I often use the metaphor to help me understand intangible truths and to help others understand me. Some people get it, taking in the parallels that I draw, and others miss it completely. Sometimes the metaphors are not well thought out, and other times they are, but every one of them goes through a series of changes and revisions until the truth of the matter at hand is more greatly understood both by the author and the reader.
We Are The Bucket
I liken my life to the characteristics and experiences of a bucket. Perhaps any container would do, but the bucket is what I thought of, so I’ll run with it. Should a bucket ever have the opportunity to speak for itself, I’m sure it would see how much like me it is. Although, I don’t have Home Depot printed on my chest, and I’m not orange, and I’m quite sure I won’t be having a conversation with a bucket any time soon.
Cast in a pre-determined mold, each and every bucket starts off with a clean slate and is considered flawless, yet is not. For on the surface of the bucket are tiny, jagged pits and bumps that are invisible to the naked eye, but nonetheless are there, and as smooth as the surface of the bucket seems, as soft and fresh as the baby’s skin may be to our weathered adult hands and our aging eyes, the flaws remain, and are inherent, and ordained.
Picture a brand new bucket, empty, with a new handle. There’s a vast space inside that bucket designed to hold a lifetime of experiences coupled with the essence of God, pure and holy. At birth, this bucket can be filled from the bottom to the top with pure, clean, refreshing water; water that will be spilled, poured, and that will slowly evaporate over time. How clean that life is when it starts. Yet it doesn’t stay that way.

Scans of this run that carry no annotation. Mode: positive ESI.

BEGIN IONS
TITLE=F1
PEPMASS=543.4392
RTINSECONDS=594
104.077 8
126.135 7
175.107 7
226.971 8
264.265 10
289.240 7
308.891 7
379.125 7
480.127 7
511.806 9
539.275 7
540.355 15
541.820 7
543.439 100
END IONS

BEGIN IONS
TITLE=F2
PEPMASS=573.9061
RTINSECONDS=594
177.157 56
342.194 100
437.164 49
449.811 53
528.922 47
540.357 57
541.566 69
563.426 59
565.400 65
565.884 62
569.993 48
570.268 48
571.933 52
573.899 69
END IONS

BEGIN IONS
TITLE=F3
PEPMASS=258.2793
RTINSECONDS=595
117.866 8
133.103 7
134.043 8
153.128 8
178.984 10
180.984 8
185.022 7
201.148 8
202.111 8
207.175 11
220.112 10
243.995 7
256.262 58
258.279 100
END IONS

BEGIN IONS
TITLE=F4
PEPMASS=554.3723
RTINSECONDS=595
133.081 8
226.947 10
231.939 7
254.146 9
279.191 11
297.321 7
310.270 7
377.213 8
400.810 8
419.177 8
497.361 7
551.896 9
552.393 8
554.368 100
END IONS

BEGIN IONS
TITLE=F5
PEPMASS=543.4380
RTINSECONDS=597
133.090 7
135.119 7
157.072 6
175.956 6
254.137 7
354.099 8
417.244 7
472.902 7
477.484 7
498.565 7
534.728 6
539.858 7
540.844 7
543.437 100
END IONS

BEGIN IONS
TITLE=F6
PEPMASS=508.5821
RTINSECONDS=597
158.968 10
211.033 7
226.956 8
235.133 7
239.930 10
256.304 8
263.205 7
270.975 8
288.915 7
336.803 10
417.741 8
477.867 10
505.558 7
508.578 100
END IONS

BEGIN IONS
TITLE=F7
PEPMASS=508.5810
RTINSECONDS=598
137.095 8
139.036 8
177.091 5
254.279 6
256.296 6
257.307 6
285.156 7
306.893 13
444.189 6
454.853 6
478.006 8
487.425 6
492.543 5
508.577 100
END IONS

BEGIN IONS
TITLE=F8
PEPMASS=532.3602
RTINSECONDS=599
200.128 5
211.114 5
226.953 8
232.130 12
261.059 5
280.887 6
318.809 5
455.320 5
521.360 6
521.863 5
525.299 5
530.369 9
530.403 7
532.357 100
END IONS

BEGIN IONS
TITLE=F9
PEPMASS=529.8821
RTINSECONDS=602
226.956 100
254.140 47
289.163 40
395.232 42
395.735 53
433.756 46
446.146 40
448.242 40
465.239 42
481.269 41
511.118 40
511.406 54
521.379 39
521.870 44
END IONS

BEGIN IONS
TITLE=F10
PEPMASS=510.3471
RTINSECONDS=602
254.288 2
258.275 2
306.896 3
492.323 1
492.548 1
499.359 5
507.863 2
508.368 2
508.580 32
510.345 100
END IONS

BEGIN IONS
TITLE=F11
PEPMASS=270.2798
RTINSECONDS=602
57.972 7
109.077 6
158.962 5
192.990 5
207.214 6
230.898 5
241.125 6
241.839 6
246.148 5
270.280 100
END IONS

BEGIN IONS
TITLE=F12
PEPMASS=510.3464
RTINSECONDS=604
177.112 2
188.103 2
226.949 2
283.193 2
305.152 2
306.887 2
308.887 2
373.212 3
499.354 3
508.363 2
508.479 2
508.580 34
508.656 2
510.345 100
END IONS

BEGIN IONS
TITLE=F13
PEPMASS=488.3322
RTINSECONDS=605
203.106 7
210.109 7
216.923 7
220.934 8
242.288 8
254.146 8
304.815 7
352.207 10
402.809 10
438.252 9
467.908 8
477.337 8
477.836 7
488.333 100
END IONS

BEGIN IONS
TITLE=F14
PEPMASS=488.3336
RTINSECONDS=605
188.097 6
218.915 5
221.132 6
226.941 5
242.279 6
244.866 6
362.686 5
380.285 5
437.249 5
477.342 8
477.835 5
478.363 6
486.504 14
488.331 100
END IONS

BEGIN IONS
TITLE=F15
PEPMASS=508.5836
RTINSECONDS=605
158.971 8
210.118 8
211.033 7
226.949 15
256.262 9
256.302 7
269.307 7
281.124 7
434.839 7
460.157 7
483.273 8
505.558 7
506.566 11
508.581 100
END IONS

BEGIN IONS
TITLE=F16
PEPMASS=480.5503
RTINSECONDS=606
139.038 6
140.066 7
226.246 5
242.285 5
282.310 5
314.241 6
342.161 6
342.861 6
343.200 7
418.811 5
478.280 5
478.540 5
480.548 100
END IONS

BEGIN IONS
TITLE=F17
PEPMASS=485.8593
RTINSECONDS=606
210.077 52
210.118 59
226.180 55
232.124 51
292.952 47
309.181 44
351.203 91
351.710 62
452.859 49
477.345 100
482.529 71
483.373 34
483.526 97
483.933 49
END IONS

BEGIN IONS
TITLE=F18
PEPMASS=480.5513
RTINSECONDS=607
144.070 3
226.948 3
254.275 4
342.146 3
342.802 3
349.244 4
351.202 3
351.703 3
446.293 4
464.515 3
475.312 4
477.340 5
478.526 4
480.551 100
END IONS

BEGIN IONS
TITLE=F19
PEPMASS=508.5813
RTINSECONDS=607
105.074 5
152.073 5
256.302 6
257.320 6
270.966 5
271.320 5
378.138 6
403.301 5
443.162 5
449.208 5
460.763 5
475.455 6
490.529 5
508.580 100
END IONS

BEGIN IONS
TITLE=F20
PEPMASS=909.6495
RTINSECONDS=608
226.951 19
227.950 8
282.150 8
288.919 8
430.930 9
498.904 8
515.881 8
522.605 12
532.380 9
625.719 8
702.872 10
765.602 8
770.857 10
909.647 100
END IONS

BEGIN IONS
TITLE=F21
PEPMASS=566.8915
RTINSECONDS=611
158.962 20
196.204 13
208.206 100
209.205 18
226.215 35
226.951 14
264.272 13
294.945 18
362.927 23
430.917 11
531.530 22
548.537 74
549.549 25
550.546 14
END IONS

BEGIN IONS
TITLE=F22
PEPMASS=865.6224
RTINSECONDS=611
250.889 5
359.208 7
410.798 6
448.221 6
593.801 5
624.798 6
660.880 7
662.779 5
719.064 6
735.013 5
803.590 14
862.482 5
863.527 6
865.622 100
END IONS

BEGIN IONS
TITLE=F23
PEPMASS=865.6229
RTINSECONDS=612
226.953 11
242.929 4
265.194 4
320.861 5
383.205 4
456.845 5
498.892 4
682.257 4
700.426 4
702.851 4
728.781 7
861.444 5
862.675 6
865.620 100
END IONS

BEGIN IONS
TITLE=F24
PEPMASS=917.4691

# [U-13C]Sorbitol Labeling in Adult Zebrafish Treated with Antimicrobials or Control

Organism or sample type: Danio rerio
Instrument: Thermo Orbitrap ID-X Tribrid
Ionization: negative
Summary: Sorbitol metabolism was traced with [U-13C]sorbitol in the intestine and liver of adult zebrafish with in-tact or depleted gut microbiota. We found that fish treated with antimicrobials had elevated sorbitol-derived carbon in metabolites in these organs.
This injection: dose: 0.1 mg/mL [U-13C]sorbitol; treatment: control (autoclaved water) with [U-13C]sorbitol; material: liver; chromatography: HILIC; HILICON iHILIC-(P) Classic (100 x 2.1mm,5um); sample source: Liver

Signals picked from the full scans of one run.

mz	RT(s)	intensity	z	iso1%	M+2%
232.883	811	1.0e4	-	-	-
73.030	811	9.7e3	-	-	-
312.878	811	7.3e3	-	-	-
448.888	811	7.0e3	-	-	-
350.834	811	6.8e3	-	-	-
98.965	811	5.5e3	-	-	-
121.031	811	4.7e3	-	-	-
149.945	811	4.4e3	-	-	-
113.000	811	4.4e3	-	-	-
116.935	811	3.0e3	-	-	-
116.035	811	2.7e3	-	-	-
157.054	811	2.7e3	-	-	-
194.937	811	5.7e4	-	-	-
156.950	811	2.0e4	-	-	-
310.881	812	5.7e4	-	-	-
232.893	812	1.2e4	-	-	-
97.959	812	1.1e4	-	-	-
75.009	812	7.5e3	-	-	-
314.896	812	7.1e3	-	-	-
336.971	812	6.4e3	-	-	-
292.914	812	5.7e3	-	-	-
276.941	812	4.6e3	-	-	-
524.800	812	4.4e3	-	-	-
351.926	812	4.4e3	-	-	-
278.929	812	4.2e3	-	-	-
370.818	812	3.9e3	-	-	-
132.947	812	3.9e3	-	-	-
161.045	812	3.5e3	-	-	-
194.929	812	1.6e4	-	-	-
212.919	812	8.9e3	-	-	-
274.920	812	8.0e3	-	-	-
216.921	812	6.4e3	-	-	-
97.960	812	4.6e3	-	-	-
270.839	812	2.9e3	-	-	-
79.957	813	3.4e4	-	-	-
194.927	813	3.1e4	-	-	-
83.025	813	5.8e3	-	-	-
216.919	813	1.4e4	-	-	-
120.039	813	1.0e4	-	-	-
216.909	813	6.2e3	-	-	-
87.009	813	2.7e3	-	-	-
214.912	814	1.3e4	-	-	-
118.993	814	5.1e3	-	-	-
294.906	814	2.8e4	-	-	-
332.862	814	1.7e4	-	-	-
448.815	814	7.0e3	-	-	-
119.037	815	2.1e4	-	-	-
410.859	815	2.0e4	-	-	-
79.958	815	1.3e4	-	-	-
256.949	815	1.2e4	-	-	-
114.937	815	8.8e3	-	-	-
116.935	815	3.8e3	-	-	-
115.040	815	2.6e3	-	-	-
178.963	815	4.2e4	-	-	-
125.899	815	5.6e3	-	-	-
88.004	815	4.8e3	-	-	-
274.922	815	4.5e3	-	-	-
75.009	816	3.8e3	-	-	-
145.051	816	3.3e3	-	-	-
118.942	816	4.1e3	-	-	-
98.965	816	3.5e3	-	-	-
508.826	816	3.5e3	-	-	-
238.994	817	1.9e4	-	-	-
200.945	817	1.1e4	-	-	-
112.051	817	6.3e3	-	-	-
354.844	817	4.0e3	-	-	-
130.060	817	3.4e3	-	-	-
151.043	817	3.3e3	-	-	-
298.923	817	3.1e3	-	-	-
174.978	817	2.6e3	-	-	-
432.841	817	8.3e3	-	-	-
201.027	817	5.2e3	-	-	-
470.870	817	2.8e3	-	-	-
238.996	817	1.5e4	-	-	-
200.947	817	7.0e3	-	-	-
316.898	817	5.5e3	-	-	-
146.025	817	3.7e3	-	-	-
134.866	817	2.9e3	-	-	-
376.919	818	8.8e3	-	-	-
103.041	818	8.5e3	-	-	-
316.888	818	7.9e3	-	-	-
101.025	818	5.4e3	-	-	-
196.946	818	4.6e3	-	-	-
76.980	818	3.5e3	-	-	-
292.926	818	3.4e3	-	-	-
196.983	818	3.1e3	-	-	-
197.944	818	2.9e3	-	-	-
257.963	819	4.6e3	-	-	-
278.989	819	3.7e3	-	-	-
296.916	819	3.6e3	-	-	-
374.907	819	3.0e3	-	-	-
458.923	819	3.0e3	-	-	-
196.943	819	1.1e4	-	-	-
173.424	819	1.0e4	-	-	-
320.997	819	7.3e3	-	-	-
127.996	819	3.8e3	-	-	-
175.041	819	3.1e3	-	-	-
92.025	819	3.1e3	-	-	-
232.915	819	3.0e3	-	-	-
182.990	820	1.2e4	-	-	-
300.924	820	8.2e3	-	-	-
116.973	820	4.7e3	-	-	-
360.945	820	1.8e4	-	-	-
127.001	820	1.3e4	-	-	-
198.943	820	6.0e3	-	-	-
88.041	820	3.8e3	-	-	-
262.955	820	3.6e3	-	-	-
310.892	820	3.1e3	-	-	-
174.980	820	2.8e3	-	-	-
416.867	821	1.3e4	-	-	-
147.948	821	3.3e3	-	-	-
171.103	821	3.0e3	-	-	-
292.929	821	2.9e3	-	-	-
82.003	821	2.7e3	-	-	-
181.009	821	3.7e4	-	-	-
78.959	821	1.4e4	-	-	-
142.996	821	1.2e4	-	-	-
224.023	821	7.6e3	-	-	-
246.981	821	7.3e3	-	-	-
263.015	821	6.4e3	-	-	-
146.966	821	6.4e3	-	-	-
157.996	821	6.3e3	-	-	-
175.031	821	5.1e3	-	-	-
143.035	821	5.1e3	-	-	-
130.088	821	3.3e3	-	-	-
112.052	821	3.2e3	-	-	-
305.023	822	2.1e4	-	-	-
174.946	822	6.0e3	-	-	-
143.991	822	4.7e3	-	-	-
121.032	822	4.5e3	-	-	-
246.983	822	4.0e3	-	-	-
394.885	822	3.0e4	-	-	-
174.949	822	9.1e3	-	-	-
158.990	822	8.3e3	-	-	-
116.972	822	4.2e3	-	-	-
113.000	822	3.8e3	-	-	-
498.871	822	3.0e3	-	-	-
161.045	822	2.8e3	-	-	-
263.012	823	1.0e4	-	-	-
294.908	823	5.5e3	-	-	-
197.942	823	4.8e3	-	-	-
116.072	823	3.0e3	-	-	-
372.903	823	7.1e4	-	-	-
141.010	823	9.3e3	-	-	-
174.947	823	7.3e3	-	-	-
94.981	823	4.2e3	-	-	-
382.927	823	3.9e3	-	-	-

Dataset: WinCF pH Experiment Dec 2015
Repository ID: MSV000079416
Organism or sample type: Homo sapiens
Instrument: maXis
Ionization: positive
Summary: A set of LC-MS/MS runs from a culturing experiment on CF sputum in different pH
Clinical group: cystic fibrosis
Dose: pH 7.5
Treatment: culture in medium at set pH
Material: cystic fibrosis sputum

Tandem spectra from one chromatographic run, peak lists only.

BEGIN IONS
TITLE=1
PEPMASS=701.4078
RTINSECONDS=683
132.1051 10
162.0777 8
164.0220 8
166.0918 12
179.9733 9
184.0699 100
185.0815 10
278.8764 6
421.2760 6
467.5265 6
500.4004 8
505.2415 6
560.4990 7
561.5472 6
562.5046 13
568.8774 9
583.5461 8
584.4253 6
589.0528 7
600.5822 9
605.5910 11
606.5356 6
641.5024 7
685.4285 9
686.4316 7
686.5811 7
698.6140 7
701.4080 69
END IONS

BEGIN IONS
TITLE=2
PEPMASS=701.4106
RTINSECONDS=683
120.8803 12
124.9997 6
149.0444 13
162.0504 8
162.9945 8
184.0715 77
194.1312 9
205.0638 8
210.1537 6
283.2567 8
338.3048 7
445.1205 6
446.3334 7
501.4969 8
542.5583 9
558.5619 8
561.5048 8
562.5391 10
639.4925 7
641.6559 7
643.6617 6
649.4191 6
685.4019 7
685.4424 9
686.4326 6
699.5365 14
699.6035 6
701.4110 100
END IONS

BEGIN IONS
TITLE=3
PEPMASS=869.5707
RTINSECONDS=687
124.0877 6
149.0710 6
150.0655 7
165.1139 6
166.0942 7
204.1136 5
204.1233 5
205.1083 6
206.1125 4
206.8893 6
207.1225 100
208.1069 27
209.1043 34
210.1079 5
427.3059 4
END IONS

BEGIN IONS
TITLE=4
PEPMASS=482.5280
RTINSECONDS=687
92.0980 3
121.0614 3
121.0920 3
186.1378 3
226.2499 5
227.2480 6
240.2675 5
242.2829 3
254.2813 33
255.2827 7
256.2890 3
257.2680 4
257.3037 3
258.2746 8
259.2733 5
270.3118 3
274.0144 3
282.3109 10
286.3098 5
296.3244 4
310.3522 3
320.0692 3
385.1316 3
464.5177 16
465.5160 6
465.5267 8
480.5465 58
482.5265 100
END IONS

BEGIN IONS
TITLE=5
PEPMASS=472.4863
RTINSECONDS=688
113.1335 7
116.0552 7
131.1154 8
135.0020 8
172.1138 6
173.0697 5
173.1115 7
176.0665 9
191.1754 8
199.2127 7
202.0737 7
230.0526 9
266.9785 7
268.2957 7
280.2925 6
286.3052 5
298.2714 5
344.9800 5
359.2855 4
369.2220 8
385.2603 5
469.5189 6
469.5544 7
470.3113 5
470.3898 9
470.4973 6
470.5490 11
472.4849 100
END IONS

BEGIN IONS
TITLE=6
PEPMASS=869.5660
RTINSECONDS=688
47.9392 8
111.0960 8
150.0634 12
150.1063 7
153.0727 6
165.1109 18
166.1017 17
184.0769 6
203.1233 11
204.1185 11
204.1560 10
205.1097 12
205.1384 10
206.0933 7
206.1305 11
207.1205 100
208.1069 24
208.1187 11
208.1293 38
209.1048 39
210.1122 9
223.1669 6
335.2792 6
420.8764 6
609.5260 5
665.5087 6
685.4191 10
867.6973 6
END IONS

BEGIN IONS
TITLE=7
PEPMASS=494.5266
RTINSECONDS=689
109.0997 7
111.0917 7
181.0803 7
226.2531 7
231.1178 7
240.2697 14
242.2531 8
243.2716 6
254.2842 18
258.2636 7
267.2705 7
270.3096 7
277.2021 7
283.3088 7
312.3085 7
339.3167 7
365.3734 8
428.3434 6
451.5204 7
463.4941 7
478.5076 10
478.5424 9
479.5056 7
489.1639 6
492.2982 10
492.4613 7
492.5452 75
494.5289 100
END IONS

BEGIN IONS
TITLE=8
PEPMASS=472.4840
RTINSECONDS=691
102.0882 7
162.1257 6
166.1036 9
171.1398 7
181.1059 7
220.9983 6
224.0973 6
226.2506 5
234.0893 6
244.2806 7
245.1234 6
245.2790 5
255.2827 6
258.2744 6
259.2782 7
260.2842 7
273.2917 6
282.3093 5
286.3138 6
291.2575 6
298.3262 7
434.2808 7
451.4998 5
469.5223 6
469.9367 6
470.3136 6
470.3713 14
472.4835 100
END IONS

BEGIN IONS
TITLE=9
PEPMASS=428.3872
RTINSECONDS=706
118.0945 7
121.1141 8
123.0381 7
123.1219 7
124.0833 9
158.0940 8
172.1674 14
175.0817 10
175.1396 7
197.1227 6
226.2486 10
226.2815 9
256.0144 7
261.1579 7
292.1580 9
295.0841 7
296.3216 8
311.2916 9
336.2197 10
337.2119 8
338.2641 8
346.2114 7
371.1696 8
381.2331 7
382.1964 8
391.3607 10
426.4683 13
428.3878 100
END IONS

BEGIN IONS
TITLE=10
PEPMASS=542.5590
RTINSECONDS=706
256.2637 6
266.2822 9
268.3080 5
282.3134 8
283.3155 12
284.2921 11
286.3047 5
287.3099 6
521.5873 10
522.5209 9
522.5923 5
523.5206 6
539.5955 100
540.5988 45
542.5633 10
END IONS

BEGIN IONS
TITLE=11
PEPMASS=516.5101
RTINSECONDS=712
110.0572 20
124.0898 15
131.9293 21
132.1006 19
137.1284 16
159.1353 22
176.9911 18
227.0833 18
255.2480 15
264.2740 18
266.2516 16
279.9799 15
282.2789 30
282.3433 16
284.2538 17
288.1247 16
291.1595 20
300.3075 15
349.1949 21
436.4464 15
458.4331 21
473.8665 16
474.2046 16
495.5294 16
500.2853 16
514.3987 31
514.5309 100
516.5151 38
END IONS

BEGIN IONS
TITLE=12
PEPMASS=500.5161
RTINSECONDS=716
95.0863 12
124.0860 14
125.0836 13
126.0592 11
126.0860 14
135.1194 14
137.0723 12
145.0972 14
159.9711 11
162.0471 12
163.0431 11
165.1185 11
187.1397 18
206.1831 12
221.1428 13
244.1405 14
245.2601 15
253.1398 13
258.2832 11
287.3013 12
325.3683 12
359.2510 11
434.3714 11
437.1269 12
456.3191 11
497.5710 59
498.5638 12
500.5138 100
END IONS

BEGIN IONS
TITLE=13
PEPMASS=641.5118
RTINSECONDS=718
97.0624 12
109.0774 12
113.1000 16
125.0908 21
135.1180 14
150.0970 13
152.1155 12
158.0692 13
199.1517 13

As our lives progress, we bump into other buckets, sometimes spilling our water into their bucket, leaving a little piece of us behind, inadvertently or sometimes intentionally. Others also spill over into our bucket. The water that we started with becomes entangled with that of others.
Throughout our years, we, the bucket of water, find ourselves and others scooping from time to time little bits of debris into our bucket. Dirt, glass, garbage, cement, you name it, we shovel it in ourselves and others dump it in too. Every time a little bit of the world gets poured into the bucket, there’s a little less room for that clean water. And, when we refill our buckets from time to time, or when someone else pours some of their water into us, the sediment at the bottom is stirred up, clouding the water, making it harder to see the clarity.
It is at these times when it would make sense to filter out some of that debris. It would seem that when the muck that was settled at the very bottom of the bucket is agitated and swirled about, we would be more likely to see it, more likely to capture it and toss it out of the bucket, making more room for more clean water, but sometimes, we make sure our bucket doesn’t get jostled, and we set it aside and wait for the dust and debris to settle again; a perfect picture of our unwillingness to allow cleansing and our delusion that ignoring the junk that has settled into our lives, into our bucket, will simply stay put forever and won’t muddy up the water again.